I’ve suggested that the FTSE 100 could be set for a record 2019, but I really wasn’t expecting it to start the year with such a bang.
After a 12% fall in 2018 (with the FTSE 250 losing 15% too), we’ve seen a storming recovery since the New Year of a shade short of 10%.
Obviously it’s way too early to guess at how the Footise will end the year (especially as it had a reasonable first half last year before plunging), but I’m seeing consistent signs that UK shares as a whole are significantly undervalued.
First off, you really don’t need to be an investment expert to see how pessimistic people are feeling about the economy and about UK shares now, especially as the Brexit-related storm clouds have been gathering. And whenever emotion is driving people’s attitudes to shares, in my experience it’s always overdone.
So when markets are down due to people feeling gloomy, it’s very likely that they’re too far down.
That’s supported by the actual fundamental performance of our companies. Looking at our very biggest listed firm, Royal Dutch Shell, we’ve seen a solid recovery from the oil price slump, with forecasts for strong earnings growth plus big dividends to follow.
Unilever is the second biggest in the FTSE 100, and it’s just been carrying on with its decades long record of steady growth in earnings and dividends.
Next biggest is HSBC Holdings, which has been through a downturn. But since 2016, the Asia-focused bank has been seeing a sharp recovery in earnings, its dividends are yielding 6% and better, and the shares are trading on low P/E valuations.
That’s pretty much the general picture for many FTSE 100 companies these days — decent performance, low valuations, and strong dividends. And dividends for me are the true measure of the Footsie’s undervaluation, with overall yields from the index steadily climbing.
I’ve been following AJ Bell’s quarterly Dividend Dashboard, which tracks forecast yields (among other measures). At the back end of 2016, I thought forecasts of a total yield for 2017 of 4.2% were remarkable and indicated an undervalued market. It’s not that many years ago that I looked on yields of around 3% to 3.5% as being about par for the index.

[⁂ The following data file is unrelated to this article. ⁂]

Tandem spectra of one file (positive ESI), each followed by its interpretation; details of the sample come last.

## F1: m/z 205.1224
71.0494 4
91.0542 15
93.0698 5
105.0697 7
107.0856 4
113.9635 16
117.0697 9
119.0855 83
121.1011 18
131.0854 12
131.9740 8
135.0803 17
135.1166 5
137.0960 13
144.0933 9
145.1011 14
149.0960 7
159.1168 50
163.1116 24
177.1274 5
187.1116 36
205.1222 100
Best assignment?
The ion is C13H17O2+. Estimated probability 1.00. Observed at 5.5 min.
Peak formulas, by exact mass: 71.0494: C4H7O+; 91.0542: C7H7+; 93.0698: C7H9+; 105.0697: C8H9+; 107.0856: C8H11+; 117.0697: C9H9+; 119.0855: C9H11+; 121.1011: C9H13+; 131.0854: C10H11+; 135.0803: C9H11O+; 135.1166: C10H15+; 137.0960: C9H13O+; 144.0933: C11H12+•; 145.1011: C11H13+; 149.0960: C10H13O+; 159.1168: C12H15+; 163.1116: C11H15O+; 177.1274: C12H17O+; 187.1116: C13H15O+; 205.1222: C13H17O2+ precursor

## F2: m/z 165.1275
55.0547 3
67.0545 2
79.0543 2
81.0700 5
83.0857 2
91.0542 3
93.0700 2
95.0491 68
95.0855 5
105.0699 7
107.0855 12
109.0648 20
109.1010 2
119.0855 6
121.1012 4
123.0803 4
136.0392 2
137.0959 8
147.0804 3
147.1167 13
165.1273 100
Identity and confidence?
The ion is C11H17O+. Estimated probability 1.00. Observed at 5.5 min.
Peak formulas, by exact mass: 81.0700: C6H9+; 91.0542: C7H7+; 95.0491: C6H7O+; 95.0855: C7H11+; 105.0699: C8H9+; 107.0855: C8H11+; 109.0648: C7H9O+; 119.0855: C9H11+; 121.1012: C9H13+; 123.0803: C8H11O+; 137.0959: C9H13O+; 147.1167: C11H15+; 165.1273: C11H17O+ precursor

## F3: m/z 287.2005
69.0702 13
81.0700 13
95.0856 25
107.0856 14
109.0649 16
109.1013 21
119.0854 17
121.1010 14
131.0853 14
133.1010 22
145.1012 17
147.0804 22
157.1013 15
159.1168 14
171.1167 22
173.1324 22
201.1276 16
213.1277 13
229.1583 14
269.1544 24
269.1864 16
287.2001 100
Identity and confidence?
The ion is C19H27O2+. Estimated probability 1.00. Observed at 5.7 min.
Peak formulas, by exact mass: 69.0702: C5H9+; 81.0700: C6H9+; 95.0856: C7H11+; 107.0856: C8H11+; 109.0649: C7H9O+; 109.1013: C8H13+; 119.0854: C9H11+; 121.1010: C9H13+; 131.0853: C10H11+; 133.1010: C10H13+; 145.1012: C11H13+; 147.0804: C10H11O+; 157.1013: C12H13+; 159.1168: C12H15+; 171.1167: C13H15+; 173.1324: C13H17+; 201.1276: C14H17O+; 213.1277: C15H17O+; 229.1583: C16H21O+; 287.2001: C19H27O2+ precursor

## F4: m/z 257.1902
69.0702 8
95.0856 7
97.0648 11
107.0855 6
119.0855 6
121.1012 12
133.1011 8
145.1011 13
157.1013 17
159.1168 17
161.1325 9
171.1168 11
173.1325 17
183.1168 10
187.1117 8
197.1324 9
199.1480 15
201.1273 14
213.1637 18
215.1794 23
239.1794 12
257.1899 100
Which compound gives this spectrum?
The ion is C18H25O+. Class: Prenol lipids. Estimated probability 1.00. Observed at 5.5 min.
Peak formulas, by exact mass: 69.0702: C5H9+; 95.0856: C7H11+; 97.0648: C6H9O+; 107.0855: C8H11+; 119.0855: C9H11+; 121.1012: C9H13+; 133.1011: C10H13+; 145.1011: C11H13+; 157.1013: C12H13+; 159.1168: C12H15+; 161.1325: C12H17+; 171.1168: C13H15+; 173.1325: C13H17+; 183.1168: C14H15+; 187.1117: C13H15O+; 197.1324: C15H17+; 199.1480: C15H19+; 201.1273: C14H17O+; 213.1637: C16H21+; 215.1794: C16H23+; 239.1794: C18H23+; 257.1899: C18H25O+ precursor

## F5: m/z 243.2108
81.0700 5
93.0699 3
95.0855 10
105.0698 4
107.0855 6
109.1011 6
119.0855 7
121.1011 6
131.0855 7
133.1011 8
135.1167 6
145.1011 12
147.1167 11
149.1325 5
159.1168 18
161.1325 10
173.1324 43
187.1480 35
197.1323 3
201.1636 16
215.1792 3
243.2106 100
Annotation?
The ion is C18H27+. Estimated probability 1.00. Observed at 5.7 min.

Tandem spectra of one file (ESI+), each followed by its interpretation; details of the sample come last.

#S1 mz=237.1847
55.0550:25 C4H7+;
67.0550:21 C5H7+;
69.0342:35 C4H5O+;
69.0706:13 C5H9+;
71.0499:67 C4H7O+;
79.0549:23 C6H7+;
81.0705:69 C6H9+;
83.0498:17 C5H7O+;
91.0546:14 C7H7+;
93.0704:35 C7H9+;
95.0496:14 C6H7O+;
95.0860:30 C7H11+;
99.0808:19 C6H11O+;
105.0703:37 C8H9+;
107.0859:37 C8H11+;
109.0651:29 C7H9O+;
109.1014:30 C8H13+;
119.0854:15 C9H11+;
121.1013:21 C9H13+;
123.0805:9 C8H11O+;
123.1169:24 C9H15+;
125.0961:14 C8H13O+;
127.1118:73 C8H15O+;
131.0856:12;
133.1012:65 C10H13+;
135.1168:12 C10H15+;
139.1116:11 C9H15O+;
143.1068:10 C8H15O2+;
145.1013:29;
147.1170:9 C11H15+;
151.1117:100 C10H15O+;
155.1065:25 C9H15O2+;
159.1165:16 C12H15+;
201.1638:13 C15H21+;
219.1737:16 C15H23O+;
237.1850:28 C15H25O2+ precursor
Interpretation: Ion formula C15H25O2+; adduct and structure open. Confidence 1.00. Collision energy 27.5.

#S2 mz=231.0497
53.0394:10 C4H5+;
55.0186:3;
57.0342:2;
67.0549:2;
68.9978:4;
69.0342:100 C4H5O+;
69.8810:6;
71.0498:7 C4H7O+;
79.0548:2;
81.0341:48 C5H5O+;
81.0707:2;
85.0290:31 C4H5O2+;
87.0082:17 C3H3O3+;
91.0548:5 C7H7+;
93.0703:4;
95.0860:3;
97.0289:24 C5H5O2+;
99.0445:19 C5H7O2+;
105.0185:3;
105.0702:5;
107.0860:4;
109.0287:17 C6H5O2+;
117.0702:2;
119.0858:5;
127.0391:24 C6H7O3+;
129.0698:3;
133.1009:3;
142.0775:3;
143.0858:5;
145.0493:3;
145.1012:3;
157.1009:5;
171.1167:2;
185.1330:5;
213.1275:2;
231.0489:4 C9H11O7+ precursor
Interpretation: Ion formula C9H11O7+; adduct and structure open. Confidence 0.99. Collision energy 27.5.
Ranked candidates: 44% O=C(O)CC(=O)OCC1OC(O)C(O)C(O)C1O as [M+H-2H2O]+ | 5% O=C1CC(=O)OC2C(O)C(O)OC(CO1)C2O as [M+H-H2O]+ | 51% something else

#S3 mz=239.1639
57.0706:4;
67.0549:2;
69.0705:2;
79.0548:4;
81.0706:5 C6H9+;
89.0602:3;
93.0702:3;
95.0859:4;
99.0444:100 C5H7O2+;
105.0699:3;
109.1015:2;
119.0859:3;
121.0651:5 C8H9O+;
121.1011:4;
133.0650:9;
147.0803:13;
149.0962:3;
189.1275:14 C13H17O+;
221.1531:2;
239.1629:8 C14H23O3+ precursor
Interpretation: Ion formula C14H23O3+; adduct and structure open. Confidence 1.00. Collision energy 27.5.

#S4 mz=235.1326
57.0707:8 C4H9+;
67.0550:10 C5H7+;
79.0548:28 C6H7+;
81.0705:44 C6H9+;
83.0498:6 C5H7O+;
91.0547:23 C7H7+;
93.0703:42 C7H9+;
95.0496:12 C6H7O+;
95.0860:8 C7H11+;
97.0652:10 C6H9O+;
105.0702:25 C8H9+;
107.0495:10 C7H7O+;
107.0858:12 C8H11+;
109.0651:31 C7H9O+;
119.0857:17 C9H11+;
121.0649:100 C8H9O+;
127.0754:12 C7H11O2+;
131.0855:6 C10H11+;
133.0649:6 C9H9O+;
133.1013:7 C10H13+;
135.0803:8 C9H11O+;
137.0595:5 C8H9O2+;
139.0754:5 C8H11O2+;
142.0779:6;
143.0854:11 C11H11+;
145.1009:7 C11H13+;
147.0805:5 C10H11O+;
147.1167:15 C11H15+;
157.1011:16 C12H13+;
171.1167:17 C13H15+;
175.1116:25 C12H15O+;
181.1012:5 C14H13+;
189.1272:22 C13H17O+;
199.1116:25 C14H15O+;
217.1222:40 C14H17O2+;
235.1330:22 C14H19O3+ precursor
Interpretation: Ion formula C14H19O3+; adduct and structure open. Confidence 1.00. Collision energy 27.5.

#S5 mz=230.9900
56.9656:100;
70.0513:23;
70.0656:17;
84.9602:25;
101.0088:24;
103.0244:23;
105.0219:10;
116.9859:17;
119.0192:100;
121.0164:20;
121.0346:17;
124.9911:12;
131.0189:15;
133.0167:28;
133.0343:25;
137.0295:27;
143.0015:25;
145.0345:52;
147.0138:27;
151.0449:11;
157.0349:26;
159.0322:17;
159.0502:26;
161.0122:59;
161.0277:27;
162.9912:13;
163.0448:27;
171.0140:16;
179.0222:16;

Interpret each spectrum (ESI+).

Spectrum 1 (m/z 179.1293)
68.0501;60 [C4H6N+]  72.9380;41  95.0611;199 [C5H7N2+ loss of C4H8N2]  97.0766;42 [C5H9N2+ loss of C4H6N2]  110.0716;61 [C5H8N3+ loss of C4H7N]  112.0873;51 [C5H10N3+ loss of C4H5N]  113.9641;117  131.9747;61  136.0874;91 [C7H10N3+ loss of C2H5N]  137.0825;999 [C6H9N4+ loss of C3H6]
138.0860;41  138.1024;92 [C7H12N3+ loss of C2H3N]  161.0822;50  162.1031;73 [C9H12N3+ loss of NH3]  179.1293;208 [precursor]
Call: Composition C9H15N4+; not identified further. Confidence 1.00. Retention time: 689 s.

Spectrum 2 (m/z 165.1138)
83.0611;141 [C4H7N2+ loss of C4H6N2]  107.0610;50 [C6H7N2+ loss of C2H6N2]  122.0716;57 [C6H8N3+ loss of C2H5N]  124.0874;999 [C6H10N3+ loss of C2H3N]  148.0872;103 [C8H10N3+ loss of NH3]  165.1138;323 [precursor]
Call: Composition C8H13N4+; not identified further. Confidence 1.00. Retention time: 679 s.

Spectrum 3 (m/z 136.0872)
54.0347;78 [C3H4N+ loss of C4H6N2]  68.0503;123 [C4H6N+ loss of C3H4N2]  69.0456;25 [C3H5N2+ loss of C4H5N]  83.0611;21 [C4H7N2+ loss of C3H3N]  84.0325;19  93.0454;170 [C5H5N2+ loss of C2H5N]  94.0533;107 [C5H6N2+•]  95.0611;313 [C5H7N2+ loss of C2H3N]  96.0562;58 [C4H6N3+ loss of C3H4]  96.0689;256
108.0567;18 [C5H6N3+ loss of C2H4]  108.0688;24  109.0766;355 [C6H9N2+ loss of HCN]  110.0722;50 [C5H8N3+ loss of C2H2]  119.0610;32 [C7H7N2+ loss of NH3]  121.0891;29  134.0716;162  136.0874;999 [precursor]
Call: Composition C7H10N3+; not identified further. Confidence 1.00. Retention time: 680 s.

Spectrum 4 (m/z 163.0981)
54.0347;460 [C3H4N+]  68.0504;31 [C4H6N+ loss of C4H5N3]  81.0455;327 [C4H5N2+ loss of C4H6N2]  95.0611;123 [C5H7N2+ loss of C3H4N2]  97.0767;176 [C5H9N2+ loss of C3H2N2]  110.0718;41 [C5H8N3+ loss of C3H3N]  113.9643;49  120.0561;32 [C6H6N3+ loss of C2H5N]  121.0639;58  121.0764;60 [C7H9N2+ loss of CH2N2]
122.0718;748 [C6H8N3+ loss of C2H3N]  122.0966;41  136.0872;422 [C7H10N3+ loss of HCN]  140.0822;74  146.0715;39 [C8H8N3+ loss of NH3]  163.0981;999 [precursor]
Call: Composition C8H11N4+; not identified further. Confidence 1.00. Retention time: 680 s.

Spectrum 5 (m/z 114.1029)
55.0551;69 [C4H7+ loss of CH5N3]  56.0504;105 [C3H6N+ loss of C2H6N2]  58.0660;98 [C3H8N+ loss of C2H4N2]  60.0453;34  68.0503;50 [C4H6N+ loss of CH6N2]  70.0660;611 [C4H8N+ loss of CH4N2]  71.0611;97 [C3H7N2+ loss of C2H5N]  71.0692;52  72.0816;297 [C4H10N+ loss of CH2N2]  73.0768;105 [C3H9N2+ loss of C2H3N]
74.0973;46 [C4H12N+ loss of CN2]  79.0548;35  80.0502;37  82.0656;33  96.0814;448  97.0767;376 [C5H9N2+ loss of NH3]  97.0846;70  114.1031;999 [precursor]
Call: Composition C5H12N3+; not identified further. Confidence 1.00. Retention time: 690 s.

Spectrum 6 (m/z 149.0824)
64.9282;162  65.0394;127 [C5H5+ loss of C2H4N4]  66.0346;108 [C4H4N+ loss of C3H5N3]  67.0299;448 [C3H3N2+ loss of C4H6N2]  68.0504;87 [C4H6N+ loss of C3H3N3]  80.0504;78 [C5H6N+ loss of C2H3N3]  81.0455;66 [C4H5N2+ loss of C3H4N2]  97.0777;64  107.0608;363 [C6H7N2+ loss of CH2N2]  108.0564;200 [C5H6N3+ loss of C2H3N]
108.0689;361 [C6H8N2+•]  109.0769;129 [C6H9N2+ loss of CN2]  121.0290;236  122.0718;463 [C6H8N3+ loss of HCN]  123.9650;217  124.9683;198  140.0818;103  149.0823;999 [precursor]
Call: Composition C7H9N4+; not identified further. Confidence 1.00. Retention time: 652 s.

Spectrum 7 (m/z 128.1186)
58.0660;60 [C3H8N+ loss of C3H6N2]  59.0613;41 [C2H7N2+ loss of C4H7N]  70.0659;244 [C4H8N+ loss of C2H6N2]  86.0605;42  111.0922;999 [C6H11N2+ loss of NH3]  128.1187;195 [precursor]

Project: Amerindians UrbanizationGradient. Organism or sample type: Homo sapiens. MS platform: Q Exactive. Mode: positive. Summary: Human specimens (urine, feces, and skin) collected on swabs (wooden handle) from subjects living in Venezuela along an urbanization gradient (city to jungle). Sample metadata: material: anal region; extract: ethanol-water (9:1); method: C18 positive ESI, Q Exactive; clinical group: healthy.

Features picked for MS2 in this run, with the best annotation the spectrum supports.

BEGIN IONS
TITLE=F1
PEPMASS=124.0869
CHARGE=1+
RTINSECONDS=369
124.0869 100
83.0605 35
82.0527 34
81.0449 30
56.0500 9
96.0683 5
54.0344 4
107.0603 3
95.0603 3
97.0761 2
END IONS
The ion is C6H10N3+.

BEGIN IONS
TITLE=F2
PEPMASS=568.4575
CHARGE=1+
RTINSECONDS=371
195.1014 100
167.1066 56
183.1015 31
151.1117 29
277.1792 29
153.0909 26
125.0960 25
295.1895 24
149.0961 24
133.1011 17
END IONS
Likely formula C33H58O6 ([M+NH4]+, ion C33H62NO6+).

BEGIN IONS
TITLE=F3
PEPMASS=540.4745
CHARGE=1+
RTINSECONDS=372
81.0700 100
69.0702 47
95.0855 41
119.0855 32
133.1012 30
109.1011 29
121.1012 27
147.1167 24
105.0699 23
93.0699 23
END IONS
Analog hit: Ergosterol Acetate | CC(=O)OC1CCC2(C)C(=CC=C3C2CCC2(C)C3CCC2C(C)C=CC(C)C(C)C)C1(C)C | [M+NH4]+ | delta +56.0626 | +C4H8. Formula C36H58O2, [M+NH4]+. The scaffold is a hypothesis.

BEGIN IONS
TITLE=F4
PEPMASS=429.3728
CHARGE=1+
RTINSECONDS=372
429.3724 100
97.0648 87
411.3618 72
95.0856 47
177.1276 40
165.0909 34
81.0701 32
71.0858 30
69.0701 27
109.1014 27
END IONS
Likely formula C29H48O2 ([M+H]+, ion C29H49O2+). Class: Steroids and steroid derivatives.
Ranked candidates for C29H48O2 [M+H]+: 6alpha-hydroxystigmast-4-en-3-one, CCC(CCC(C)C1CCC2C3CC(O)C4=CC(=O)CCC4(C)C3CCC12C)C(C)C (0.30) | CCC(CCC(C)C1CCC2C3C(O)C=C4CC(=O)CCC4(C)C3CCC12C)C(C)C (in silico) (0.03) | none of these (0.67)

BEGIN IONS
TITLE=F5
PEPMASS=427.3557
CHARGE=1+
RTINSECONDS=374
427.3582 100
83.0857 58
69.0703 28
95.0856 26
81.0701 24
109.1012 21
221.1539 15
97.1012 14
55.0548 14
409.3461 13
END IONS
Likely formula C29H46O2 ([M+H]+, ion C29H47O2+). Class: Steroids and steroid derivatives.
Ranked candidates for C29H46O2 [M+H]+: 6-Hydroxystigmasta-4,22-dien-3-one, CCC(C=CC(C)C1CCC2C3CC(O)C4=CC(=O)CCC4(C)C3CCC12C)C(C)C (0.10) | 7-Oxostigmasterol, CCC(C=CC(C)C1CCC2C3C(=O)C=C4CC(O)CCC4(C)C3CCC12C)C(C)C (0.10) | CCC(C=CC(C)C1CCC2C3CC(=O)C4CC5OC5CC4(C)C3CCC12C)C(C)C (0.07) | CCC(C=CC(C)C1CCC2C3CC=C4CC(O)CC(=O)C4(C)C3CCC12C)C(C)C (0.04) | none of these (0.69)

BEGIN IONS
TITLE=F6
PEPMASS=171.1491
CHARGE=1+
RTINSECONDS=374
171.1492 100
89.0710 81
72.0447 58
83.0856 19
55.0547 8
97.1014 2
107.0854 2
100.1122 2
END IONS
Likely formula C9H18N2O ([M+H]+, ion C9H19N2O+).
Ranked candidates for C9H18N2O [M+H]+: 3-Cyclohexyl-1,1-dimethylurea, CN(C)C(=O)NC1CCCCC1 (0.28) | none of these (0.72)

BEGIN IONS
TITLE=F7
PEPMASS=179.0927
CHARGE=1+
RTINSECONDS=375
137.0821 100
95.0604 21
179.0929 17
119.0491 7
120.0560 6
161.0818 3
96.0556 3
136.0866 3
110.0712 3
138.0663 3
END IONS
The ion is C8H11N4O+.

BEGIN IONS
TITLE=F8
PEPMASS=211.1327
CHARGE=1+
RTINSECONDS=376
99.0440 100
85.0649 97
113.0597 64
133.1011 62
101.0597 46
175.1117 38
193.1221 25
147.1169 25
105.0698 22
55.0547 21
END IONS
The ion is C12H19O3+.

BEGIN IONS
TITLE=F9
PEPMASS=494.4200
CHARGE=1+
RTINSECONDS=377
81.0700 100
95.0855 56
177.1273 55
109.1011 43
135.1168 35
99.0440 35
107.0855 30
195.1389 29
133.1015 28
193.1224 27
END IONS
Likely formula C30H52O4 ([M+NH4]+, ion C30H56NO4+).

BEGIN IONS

And things have just got steadily better and better.
While the FTSE 100 has stagnated since then, yields continue to rise. In fact, the latest Dashboard from the final quarter of 2018 shows forecasts for 2019 dividends having soared to a whopping 4.9%. With inflation running at around 2% and cash ISA accounts struggling to get close to 1.5% in interest rates, that looks like a serious disjoint with reality.
Now, you’re unlikely to make a million in just a year, but listen to this…
One of my favourite bits of investing statistics is that if you’d invested £1,000 in the UK stock market in 1945 and reinvested all your dividends, according to the Barclays’ Equity Gilt Study, it would have grown to £1.8m over the next 60 years, even taking inflation into account.
I say make the most of the FTSE 100’s weakness while you still can.
According to one leading industry firm, the 5G boom could create a global industry worth US $12.3 TRILLION out of thin air…
And if you click here, we’ll show you something that could be key to unlocking 5G’s full potential...
It’s just ONE innovation from a little-known US company that has quietly spent years preparing for this exact moment…
But you need to get in before the crowd catches onto this ‘sleeping giant’.
Alan Oscroft has no position in any of the shares mentioned. The Motley Fool UK owns shares of and has recommended Unilever. The Motley Fool UK has recommended Barclays and HSBC Holdings. Views expressed on the companies mentioned in this article are those of the writer and therefore may differ from the official recommendations we make in our subscription services such as Share Advisor, Hidden Winners and Pro. Here at The Motley Fool we believe that considering a diverse range of insights makes us better investors.